By Gabriel Perez
Universities in the United States, as a whole, tend to be very, very expensive. Tuition costs across the country are climbing to levels of absolute financial nosebleed.
Bernie Sanders made the prospect of free education in state universities a cornerstone of his presidential campaign, and Hillary Clinton has also promised free tuition in public colleges and universities, if only for families who make $125,000 or less a year.
Sadly, Fairleigh Dickinson University seems to be heading in the opposite direction of what students would like. The school is continuing to increase the already high tuition rates of $36,976, not including room and board.
This issue is also compounded by the fact that the scholarships of current students will not increase along with the rising tuition, which means that attending FDU is about to get a lot more complicated for many.
All of this doom and gloom simply makes the prospect of a college education seem like more of a business transaction than it already is. The reality is that instead of looking at whether a university can help students grow as an intellectual and someone who is able to think critically first, most are forced to look at the costs of a university first.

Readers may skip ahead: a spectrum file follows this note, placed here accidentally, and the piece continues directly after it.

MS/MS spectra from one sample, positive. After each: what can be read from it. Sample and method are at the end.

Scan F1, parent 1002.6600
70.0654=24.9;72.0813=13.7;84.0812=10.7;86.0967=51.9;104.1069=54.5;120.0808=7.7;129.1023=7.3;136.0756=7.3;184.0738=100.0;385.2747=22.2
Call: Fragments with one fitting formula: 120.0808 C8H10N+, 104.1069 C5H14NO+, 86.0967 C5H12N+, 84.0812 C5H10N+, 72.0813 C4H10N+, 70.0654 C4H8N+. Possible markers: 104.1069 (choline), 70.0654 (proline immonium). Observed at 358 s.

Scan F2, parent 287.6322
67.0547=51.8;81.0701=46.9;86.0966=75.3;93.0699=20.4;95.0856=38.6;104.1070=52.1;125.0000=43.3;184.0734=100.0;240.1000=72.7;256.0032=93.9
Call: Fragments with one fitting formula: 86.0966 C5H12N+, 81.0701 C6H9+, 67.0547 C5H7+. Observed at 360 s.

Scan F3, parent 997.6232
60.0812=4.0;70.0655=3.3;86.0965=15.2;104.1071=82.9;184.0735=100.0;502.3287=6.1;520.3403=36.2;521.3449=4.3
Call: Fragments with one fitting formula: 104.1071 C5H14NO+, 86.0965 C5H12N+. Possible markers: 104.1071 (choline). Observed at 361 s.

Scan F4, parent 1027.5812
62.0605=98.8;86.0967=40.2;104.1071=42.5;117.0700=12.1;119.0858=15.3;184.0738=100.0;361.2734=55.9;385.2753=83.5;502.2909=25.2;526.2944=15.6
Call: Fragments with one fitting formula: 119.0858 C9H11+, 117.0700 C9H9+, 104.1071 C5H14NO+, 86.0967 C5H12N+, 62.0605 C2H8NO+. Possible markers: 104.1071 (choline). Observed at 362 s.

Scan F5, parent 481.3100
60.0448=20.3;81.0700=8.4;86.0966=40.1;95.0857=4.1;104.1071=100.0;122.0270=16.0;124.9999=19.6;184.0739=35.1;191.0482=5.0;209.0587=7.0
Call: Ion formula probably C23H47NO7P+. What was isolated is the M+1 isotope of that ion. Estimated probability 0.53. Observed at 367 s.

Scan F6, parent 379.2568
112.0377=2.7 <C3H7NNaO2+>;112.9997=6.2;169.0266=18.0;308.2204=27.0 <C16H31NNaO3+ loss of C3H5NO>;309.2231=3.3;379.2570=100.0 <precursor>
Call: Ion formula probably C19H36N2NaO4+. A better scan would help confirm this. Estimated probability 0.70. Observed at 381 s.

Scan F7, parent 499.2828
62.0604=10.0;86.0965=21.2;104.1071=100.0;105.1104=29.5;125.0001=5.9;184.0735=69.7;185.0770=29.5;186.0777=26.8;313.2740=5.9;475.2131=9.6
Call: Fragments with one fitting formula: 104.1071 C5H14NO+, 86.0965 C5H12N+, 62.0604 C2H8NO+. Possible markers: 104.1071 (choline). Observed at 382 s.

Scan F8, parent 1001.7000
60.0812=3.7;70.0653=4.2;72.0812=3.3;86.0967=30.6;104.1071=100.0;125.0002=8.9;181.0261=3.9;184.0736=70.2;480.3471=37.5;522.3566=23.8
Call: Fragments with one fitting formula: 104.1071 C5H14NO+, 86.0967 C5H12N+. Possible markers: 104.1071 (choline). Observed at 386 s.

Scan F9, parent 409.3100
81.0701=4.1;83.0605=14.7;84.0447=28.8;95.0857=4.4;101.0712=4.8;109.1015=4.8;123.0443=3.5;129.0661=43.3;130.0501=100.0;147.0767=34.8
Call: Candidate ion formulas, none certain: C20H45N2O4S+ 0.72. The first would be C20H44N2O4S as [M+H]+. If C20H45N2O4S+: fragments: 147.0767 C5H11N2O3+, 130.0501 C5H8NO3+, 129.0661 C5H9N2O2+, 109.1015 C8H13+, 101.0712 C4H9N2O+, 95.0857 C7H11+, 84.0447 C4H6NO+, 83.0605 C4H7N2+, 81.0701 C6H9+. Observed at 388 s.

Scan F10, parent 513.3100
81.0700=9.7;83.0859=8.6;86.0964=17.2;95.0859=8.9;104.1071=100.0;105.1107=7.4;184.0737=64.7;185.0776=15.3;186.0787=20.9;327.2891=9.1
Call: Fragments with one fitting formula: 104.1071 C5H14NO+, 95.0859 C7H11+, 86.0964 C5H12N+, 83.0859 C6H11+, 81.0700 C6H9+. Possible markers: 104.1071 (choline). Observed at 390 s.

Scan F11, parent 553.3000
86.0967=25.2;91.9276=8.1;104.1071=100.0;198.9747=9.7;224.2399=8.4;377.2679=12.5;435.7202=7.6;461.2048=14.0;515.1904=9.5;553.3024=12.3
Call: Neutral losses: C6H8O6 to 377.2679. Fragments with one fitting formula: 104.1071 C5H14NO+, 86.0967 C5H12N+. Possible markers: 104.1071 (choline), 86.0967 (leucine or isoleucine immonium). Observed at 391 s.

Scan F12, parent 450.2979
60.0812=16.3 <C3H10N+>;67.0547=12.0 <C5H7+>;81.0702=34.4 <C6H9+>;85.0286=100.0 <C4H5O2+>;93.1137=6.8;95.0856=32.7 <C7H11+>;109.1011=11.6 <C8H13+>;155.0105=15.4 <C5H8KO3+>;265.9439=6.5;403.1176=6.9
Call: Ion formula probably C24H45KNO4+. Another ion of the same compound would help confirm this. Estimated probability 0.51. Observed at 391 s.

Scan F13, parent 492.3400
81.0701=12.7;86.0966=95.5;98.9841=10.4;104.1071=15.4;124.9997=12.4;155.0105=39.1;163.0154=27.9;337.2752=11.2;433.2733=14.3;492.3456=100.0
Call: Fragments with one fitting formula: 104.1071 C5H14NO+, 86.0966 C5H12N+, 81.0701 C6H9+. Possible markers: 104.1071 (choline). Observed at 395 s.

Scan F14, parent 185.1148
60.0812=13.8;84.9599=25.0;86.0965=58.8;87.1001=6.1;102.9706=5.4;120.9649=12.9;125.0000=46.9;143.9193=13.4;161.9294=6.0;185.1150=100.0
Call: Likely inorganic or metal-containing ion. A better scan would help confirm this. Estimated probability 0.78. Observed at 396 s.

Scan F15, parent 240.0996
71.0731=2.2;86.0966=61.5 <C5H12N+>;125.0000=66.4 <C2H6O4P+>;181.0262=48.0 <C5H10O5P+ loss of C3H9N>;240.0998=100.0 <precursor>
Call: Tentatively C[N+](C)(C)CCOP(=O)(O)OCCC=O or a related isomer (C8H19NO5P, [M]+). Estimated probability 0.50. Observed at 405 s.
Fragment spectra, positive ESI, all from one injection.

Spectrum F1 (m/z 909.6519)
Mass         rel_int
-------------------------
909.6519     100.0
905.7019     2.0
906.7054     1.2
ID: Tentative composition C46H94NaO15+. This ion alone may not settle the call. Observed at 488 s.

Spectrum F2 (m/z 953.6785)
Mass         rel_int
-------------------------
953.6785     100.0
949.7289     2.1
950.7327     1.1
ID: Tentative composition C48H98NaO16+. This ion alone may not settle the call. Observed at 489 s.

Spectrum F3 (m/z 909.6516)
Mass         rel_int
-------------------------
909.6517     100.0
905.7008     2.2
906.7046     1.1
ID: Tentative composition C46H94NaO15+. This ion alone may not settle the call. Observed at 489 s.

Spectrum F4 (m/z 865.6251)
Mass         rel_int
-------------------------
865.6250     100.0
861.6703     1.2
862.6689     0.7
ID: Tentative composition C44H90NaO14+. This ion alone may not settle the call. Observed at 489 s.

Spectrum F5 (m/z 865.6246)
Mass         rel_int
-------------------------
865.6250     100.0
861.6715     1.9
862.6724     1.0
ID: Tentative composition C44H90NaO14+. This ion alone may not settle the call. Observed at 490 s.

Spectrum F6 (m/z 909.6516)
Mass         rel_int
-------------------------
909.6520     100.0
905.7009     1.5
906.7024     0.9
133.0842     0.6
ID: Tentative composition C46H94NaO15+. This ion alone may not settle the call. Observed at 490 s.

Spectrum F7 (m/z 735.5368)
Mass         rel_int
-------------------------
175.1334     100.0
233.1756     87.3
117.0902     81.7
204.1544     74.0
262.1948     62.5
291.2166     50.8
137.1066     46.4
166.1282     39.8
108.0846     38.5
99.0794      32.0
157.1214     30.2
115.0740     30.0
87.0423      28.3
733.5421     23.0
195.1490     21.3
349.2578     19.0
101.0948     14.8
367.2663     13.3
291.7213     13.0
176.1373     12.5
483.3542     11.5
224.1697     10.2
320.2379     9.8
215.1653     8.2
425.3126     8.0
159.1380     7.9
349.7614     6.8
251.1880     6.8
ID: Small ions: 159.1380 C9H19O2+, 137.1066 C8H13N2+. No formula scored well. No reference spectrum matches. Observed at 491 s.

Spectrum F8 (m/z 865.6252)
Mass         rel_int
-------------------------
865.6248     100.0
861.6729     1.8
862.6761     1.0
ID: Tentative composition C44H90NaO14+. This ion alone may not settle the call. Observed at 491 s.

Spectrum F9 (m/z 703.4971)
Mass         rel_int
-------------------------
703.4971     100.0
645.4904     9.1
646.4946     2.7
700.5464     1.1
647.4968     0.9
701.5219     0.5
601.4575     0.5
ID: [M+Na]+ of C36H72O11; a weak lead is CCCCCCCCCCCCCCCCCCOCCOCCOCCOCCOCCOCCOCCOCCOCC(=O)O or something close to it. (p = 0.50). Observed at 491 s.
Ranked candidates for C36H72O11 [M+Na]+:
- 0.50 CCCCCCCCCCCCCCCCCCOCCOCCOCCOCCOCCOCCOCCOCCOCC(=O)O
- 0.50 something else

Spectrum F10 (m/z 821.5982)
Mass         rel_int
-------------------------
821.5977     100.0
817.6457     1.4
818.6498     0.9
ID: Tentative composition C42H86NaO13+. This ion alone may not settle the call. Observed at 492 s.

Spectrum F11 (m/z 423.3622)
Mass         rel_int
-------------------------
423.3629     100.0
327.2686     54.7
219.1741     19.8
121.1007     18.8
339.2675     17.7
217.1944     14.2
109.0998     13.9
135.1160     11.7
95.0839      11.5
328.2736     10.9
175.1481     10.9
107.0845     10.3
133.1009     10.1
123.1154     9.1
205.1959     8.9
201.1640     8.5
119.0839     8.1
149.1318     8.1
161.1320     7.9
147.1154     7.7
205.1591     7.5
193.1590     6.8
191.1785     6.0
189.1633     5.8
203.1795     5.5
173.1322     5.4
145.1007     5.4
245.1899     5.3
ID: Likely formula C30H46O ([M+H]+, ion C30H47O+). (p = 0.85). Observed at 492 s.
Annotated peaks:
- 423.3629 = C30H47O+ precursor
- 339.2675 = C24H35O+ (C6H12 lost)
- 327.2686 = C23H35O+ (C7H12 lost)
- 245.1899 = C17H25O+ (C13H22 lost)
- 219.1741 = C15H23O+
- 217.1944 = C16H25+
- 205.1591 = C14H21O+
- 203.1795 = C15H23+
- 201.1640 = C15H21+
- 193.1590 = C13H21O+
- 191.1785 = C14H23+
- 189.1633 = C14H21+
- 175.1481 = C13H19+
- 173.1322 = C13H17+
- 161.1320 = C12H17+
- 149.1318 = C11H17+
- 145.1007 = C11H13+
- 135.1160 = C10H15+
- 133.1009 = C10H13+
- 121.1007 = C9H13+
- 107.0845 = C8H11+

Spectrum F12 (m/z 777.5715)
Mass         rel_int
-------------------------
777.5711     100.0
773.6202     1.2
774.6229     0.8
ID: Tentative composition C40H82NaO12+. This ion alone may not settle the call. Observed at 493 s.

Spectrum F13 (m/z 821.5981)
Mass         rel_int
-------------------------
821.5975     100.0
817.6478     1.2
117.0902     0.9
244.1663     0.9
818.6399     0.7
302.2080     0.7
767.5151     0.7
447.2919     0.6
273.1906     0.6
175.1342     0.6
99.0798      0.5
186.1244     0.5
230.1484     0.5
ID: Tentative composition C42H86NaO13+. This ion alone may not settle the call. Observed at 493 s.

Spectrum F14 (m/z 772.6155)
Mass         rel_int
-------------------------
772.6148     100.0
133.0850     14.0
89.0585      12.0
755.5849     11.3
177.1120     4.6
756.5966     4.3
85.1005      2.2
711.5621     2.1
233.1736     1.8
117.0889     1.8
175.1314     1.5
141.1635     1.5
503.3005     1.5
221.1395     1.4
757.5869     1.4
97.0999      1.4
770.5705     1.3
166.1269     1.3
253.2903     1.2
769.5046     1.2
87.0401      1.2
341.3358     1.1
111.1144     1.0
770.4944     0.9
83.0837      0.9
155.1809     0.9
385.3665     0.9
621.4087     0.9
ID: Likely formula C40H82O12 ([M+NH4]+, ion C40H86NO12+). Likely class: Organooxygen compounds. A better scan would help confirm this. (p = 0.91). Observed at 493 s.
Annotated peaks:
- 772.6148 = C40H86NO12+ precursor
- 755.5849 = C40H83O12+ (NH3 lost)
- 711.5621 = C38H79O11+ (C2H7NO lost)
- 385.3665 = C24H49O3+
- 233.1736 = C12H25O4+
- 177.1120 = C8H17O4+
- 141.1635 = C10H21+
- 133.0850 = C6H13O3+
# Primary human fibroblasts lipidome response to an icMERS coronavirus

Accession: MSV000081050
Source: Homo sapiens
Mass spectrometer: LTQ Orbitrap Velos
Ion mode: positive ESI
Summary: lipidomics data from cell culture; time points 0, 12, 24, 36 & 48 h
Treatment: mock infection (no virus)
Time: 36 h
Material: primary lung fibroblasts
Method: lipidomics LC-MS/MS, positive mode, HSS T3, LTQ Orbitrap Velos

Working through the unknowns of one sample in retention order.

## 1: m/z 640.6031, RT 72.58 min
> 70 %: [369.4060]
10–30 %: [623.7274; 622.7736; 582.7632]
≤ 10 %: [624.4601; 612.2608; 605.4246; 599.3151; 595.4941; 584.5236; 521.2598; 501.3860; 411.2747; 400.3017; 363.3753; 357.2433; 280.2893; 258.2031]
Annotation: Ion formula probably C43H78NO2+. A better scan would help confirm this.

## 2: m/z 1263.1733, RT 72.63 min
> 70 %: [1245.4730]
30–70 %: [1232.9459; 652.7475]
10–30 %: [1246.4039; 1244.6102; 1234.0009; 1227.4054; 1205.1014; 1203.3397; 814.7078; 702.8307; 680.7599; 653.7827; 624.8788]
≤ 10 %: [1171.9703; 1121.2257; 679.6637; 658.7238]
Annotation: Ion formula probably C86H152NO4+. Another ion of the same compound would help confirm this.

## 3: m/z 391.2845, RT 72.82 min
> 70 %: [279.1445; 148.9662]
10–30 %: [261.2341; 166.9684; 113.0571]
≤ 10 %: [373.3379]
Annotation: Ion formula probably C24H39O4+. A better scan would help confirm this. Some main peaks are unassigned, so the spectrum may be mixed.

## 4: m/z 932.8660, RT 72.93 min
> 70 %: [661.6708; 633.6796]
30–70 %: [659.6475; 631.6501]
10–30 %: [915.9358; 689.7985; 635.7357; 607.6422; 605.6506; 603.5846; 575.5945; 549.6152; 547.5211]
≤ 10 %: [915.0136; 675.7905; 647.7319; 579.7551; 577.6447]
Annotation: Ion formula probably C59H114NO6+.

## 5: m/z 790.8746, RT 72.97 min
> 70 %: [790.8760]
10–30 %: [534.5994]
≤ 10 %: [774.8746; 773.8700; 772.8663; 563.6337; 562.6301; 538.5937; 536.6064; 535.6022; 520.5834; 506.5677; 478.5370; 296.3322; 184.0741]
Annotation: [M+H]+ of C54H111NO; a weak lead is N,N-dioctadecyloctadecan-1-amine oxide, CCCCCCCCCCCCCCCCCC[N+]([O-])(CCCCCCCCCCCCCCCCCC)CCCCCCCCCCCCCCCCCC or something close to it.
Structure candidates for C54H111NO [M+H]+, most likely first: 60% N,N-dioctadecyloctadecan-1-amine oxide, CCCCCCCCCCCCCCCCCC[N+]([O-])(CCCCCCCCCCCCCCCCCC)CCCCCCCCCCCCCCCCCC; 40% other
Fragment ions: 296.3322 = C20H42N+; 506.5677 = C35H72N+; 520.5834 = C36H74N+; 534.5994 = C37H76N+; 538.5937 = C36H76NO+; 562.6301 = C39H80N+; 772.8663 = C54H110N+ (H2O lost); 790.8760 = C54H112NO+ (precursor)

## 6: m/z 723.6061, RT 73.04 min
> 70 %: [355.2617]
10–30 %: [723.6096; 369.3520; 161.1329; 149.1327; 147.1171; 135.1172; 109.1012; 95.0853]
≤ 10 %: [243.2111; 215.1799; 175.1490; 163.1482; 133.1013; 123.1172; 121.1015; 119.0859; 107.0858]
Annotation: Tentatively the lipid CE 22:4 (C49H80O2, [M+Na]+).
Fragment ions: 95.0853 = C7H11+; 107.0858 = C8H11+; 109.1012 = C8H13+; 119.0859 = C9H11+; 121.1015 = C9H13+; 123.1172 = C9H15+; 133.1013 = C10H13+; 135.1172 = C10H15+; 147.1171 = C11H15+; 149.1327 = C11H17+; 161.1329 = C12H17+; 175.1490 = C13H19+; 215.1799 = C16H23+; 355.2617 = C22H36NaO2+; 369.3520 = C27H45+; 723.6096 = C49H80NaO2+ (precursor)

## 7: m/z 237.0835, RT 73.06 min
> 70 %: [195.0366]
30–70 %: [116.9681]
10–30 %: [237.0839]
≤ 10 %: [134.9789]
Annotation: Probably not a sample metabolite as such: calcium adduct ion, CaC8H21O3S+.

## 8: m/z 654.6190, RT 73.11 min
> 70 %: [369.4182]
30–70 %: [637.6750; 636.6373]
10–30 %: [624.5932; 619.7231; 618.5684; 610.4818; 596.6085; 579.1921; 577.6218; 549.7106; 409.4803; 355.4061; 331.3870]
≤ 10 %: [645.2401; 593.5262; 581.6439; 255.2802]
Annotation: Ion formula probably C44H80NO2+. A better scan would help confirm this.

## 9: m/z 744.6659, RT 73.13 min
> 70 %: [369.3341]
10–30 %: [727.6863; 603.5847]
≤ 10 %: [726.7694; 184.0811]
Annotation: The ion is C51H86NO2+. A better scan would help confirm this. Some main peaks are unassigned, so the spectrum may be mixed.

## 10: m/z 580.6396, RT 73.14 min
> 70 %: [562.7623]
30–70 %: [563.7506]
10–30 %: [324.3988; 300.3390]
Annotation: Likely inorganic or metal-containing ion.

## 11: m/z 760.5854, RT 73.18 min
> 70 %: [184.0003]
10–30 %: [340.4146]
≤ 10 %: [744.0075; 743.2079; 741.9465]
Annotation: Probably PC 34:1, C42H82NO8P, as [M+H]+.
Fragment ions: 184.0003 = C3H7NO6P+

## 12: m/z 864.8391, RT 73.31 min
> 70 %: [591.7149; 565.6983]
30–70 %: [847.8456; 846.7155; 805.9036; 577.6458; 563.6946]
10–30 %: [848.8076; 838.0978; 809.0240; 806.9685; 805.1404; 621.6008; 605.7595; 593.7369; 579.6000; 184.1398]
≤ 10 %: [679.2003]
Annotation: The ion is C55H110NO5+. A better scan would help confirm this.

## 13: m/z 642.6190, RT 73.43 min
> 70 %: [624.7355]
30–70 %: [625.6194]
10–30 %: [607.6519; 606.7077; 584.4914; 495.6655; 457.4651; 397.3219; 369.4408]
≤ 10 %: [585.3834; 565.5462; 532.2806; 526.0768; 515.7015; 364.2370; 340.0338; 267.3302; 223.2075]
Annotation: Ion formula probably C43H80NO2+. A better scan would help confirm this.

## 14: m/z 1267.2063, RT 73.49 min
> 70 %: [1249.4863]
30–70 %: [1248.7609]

At FDU the financial aid is fairly generous compared to quite a few universities in the area. However, the main point is that the life of a student should not be factoring panic and the genuinely terrifying prospect that is student debt, which is a reality for many students even with large scholarships.
Universities are meant to foster the mind and the person carrying said mind first beyond anything else. Students are meant to share ideas, push themselves to become better people and to eventually impact the world in a positive way, not only because the university was able to provide the raw materials for doing so but also because the student feels confident in his or her own ability.
However, in the midst of all of this, there is an opportunity to be had here by FDU in order to become a bit of a pioneer amongst its own peers. If this little article does not end up changing the course of tuition prices, then maybe it can be remembered for this idea: If the university is going to raise their tuition rates, it would be only fair to ask the university board their reasoning behind this, as well as why students’ scholarships remain the same.